Voters across Newfoundland and Labrador are heading to the polls today to choose the next provincial government and decide whether or not Liberal Leader Dwight Ball will get a second term as premier.
On the island, polls opened at 8 a.m. NT and will stay open until 8 p.m.
In Labrador, polls opened at 7:30 a.m. AT and will stay open until 7:30 p.m.
Those looking to unseat Ball include the Progressive Conservatives under Leader Ches Crosbie, who entered provincial politics slightly more than a year ago.
New Democrat Alison Coffin, who won her party’s leadership uncontested in March, and NL Alliance Leader Graydon Pelley, who formed his party just a month before the election was called, are also on the ballot for their first elections.
There are a number of districts where the races will be interesting to watch, including two popular independents — and former Liberals — running as incumbents.
Ball, who cast his ballot in his district of Humber Valley Thursday morning, said he feels great and asked for the support of voters to continue his work in government
“Everyone recognizes the challenges that we’ve faced, and this campaign has been about a lot of that,” he said.
“But [Newfoundland and Labrador] is a better place today, it’s a better province today with a brighter future because of what we’ve been doing in the last 3½ years.”
Ball said that the province’s political landscape has changed in those 3½ years, and was happy with how the Liberals ran their campaign.
“In reflecting on this campaign, however, there’s been probably some of the dirtiest politics I’ve ever seen,” he said.
“We’ve ran a good, clean campaign with a great, experienced team. People have a choice today.”
Ball said he’ll spend the rest of the day in his district, before visiting with Liberal candidates in Corner Brook.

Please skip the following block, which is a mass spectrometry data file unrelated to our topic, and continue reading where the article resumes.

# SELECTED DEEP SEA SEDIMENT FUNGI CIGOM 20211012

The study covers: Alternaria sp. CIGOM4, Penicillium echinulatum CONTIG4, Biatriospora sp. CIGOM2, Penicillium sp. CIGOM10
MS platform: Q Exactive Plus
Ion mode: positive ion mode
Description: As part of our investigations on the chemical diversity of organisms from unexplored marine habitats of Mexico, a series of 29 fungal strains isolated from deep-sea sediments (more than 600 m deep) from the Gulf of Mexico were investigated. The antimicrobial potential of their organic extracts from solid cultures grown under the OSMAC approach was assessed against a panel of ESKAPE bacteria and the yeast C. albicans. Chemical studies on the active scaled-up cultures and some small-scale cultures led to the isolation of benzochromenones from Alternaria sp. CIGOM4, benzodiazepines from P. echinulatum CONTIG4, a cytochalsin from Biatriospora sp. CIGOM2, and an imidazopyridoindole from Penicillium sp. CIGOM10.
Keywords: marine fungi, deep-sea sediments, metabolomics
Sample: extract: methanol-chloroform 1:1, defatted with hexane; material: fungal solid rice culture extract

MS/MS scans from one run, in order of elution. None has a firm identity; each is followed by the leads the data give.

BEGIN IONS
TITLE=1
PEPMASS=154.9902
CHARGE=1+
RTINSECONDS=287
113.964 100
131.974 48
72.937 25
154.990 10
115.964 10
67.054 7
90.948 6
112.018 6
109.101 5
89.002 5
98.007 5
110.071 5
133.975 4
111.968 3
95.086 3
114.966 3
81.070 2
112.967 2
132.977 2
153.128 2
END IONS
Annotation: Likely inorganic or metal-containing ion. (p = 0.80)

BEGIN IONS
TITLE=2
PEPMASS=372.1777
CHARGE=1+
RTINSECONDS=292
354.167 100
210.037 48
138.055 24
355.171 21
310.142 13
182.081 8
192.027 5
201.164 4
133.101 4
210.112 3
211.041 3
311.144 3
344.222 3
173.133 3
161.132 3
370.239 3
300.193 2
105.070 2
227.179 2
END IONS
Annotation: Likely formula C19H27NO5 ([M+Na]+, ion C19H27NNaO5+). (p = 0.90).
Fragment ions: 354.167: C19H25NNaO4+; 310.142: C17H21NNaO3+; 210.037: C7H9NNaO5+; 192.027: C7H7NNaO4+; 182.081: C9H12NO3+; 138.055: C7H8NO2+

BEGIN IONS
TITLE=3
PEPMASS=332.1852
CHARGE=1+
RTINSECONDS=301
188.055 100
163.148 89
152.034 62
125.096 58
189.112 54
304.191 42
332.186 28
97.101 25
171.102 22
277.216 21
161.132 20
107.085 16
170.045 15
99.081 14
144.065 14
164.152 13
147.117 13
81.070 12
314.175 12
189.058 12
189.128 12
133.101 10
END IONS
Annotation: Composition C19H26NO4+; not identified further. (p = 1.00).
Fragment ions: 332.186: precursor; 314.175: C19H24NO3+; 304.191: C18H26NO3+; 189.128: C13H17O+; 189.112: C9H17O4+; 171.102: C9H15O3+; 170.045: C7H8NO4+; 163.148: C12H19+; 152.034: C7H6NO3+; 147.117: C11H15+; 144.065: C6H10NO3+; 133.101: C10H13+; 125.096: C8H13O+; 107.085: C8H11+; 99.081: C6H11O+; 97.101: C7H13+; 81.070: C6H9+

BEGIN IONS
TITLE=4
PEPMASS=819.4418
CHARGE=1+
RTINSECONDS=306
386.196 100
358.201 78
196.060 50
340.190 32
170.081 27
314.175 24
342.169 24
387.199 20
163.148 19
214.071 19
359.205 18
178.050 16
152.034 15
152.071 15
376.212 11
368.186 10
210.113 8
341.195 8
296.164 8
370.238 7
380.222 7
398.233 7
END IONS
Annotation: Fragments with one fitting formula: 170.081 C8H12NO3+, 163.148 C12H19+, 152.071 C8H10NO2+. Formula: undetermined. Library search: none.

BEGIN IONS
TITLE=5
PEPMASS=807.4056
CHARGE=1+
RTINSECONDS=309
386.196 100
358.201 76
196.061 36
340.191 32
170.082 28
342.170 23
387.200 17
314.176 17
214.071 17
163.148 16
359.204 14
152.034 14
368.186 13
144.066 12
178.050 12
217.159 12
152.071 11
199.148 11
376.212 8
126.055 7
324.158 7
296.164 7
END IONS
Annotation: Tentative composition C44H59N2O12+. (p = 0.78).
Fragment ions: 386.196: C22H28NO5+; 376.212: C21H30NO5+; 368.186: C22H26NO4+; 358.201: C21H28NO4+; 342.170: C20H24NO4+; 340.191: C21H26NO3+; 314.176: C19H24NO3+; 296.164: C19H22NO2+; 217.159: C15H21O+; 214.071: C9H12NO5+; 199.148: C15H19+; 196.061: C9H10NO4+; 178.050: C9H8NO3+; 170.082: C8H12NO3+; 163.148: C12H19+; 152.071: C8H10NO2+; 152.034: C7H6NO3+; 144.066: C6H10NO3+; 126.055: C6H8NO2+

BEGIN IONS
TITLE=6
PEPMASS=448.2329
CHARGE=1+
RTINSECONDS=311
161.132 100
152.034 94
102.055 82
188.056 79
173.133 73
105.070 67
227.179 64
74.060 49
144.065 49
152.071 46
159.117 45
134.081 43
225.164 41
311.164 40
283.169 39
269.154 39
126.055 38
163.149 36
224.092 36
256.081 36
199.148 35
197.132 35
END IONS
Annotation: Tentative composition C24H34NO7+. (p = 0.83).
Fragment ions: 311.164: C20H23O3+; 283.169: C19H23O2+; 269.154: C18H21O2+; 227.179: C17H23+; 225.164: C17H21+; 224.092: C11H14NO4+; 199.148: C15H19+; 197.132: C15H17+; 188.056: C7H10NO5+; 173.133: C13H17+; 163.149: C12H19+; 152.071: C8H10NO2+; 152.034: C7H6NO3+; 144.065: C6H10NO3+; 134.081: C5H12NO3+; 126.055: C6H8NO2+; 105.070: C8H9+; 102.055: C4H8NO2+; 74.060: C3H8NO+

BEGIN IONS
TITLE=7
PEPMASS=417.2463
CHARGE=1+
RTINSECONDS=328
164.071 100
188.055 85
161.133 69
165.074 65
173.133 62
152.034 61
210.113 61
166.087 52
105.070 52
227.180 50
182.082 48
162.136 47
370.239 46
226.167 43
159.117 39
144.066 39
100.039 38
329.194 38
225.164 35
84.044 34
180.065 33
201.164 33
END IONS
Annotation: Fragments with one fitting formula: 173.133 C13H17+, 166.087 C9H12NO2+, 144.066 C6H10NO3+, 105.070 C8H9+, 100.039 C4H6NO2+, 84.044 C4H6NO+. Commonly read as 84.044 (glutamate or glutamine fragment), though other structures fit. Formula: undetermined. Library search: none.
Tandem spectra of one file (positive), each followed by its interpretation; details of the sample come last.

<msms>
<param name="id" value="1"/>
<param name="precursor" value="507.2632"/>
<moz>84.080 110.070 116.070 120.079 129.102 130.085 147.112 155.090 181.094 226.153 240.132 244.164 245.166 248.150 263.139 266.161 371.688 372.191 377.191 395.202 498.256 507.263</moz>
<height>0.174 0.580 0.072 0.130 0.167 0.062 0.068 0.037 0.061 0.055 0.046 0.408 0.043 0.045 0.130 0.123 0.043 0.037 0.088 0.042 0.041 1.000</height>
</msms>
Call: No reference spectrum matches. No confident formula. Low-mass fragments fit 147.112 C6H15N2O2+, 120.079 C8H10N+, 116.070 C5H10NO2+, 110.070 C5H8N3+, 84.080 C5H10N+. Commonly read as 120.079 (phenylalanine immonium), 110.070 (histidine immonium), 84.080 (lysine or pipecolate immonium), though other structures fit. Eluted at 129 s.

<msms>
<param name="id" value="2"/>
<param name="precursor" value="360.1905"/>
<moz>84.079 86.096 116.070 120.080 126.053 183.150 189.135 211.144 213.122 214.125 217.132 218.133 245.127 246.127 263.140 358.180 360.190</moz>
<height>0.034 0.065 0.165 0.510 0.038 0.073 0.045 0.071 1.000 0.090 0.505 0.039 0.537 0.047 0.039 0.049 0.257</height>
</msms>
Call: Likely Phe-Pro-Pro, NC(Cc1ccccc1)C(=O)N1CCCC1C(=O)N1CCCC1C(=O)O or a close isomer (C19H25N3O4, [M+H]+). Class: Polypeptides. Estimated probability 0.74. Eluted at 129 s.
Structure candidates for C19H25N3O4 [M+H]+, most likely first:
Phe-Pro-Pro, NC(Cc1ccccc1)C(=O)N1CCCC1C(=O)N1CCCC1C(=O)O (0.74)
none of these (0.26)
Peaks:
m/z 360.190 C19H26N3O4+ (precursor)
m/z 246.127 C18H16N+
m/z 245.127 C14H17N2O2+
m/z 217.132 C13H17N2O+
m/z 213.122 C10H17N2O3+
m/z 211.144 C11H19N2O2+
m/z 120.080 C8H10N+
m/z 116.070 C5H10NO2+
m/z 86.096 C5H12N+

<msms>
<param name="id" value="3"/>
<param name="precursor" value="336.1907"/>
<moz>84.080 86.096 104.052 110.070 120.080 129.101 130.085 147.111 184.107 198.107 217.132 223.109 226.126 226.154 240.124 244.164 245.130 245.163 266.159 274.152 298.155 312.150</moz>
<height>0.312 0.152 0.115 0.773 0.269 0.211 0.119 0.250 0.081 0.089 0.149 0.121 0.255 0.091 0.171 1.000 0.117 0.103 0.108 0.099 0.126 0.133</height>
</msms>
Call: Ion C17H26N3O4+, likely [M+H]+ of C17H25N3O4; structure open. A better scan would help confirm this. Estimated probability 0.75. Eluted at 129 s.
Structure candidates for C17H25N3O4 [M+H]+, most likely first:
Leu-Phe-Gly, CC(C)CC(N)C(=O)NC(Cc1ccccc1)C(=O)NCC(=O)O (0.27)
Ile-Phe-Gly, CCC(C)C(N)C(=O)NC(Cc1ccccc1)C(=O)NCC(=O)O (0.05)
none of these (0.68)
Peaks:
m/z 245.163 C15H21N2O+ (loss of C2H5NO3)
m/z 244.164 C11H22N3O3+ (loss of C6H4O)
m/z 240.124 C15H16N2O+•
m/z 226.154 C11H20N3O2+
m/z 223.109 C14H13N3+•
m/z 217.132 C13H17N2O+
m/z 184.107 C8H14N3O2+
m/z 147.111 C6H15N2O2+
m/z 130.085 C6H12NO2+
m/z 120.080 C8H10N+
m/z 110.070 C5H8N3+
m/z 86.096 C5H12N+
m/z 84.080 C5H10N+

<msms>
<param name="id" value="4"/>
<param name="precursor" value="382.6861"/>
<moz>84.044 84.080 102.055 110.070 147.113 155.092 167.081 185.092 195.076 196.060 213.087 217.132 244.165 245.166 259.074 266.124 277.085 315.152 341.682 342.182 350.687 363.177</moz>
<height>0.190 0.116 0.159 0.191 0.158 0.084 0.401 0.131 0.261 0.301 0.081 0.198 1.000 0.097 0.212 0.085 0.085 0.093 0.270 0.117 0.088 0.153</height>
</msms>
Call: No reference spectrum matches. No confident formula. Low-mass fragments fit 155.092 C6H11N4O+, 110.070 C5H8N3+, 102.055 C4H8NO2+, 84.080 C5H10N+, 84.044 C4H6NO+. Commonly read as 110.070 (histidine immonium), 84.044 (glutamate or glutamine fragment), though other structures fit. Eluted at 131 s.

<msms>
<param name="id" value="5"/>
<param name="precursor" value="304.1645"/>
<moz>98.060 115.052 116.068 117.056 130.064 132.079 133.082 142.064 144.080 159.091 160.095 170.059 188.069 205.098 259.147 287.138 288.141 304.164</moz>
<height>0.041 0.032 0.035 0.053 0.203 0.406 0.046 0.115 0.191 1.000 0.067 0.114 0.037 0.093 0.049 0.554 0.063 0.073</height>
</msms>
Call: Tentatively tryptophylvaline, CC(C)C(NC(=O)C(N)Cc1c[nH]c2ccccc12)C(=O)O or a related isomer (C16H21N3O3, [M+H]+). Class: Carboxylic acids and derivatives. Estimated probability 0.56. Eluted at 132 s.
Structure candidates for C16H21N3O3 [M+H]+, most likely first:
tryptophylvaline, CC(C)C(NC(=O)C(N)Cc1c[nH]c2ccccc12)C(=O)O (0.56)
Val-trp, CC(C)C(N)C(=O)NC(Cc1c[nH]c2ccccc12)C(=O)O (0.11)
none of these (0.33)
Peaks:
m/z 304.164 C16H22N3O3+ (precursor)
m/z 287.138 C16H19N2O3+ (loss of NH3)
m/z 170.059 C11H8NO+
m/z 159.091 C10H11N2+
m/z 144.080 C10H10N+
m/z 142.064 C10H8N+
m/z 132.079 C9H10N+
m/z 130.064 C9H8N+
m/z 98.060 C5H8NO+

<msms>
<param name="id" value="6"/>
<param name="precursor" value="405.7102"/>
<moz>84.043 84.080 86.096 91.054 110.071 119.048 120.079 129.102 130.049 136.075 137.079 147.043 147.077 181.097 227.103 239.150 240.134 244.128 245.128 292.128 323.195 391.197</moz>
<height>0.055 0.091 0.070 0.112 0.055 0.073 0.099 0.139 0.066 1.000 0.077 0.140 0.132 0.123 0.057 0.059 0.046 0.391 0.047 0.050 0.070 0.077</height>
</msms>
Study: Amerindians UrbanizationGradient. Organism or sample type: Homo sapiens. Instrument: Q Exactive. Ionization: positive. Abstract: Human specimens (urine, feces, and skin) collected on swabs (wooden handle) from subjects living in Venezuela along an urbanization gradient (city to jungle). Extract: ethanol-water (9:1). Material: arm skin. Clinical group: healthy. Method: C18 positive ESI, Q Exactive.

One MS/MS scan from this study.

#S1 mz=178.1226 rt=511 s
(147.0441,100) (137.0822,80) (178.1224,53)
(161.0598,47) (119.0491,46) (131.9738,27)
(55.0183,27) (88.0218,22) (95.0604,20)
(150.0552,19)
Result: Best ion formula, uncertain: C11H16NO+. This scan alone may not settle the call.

Crosbie said he was also happy with his party’s campaign after casting his ballot.
“I think we’ve done everything more or less right, there’s always the odd glitch or slip-up in a campaign,” he said.
“It’s a complex thing to execute, I think it went pretty smoothly and we got out the message to the voter that we wanted to get out, and that will make a difference.”
Crosbie said no matter the result, it’s been “a great education” learning from voters about the issues that are important to them.
The PC leader said he’ll spend the rest of the day making a few phone calls and visiting campaign headquarters, and has two speeches prepared — just in case.
Crosbie confirmed he will also stay on as PC leader, win or lose, as the job as leader is “not a short-term gig.”
Coffin and Pelley both voted in advanced polls last week.
As the polls opened, a number of voters turned out at St. Pius X Parish in St. John’s East-Quidi Vidi.
Helen Walsh said it was tough to pick a candidate.
“They’re all much the same to me, and you don’t know who to believe,” she said.
“[I’m] kind of saying eeny, meeny, miny, moe.”
Kelly Davis voted in the district of Mount Scio. She said she was “not impressed” with Ball’s mid-April election call and felt it was unfair to both voters and candidates.
“It just feels kind of sneaky to me, to be honest. I’m usually very optimistic and I’m a concerned citizen. This time I just feel apathetic and under-informed about the election,” she said.
“I feel a bit duped, you know? I just feel like it was sprung [on voters].”
Davis said the election came so quickly that she wasn’t able to get to know her candidates or study the platforms.
“I feel like I’m kind of going in and voting quite blindly.”
An amazing feeling
Odily Onyia became a Canadian citizen last year and said it felt amazing to cast his vote in Canada for the first time.
Onyia said voting is much different in this province than where he grew up in Nigeria, and he’s glad to know that his vote will make a difference.
“It seemed that [a] vote doesn’t count because of a lot of corruption. Sometimes people lose their life in polling booths or go to cast votes and come home [after going] through hospital, it’s quite disencouraging,” he said.
“But look at it here, no police, no military, nobody hanging around.”
Onyia encouraged people in Newfoundland and Labrador to cast their vote as well, saying it makes a difference.
Back in the November 2015 election, the total number of votes cast was 200,834 with a voter turnout of 55.3 per cent.
Elections Newfoundland and Labrador opened polling stations at 8 a.m. NT, giving people 12 hours to mark their ballots.
CBC Newfoundland and Labrador will have live coverage on all platforms tonight.
Online streaming on Facebook will start at 7 p.m. NT.